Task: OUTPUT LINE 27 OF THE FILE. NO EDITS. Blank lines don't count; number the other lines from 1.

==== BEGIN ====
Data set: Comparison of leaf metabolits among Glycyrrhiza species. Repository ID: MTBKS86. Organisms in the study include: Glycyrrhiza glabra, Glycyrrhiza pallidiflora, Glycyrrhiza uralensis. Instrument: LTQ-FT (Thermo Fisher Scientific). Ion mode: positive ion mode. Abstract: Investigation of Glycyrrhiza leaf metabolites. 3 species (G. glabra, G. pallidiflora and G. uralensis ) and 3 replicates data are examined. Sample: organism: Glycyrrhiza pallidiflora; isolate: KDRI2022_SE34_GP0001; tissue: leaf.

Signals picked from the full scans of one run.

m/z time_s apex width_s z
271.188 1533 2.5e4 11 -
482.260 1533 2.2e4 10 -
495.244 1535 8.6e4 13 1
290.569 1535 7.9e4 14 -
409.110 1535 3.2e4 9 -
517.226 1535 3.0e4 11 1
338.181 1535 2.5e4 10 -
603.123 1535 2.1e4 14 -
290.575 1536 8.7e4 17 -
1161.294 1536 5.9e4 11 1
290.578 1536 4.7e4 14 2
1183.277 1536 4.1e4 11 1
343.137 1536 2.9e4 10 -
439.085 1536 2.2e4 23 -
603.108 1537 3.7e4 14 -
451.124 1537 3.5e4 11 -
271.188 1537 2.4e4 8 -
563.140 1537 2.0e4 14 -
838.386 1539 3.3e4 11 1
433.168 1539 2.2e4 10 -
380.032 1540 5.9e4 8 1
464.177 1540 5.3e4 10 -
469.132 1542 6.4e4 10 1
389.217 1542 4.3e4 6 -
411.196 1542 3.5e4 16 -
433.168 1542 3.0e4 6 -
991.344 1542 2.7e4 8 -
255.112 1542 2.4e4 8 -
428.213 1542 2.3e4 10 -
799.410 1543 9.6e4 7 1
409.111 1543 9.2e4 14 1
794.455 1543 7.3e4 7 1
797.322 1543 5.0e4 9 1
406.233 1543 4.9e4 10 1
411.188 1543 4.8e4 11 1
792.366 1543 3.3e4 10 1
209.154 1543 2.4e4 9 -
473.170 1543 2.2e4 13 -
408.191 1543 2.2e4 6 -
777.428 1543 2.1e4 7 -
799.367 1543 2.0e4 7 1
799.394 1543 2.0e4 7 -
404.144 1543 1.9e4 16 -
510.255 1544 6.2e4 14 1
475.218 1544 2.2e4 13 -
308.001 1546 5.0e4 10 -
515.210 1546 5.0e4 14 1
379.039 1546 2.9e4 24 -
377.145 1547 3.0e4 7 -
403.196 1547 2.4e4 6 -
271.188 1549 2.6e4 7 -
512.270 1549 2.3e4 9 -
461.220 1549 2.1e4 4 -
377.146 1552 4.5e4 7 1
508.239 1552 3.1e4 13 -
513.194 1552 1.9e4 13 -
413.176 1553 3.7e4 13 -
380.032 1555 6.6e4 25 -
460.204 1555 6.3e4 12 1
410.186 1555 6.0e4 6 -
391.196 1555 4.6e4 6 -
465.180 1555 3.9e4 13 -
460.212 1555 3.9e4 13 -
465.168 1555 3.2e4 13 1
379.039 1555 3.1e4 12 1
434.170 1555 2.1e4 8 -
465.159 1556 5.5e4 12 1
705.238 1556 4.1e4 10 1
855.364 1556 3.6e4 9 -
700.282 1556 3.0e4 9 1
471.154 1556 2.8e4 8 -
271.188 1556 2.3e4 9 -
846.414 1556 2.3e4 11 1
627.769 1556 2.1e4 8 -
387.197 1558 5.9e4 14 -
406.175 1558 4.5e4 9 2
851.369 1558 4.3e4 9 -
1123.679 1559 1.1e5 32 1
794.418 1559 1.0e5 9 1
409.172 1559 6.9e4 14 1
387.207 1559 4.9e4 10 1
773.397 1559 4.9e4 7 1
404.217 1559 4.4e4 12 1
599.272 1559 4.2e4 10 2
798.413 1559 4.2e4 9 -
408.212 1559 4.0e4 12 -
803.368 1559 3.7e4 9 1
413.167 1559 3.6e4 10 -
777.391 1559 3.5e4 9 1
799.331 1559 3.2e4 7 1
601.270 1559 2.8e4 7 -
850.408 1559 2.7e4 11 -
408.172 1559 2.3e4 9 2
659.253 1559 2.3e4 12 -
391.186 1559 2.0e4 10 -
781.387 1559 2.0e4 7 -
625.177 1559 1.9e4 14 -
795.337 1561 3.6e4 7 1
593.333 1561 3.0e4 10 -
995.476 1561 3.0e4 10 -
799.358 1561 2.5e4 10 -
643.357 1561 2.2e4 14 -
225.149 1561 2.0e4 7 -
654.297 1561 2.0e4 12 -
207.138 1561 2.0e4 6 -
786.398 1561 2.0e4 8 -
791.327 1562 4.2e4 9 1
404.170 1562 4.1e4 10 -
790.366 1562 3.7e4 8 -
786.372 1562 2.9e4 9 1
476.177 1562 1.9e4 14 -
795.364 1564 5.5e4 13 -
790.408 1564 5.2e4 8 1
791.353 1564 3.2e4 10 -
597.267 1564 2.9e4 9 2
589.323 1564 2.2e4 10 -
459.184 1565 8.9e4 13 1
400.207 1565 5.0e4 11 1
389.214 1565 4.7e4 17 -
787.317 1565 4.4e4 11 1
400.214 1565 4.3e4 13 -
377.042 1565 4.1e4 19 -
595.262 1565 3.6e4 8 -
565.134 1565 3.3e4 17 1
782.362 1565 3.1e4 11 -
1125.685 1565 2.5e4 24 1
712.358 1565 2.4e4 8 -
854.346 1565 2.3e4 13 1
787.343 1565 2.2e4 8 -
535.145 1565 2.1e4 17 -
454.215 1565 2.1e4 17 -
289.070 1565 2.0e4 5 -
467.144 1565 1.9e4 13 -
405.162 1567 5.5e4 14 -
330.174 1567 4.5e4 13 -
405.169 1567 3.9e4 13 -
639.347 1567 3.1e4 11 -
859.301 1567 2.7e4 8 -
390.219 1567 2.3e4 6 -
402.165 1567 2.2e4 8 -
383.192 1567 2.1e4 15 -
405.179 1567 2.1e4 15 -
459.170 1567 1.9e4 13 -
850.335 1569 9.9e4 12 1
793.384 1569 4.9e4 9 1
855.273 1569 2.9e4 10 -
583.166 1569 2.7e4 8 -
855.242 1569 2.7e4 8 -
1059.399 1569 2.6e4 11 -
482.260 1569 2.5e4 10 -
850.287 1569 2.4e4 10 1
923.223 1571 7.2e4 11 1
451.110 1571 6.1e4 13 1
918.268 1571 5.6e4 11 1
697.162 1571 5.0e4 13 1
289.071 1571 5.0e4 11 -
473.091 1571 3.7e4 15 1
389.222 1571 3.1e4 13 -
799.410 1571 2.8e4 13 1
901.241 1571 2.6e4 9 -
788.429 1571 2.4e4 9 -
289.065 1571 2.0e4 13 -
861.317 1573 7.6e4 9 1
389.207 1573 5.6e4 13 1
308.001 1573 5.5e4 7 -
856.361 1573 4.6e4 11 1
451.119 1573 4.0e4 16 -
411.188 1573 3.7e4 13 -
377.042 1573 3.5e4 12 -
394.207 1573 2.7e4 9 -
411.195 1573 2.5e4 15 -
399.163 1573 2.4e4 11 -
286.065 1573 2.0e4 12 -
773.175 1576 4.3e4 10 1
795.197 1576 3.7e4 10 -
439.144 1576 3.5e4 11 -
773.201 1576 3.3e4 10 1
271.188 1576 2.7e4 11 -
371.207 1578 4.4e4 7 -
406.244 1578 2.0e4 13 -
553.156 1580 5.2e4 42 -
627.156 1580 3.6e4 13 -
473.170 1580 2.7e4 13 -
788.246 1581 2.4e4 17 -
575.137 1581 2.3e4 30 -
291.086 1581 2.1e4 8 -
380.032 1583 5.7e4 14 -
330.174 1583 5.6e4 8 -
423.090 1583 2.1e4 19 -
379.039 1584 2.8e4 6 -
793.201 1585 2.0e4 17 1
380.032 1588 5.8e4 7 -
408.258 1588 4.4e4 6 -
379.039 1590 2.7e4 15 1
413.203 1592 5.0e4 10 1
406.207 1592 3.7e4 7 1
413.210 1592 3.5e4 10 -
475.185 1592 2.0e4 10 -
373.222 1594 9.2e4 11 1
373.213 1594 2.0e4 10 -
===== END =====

389.217 1542 4.3e4 6 -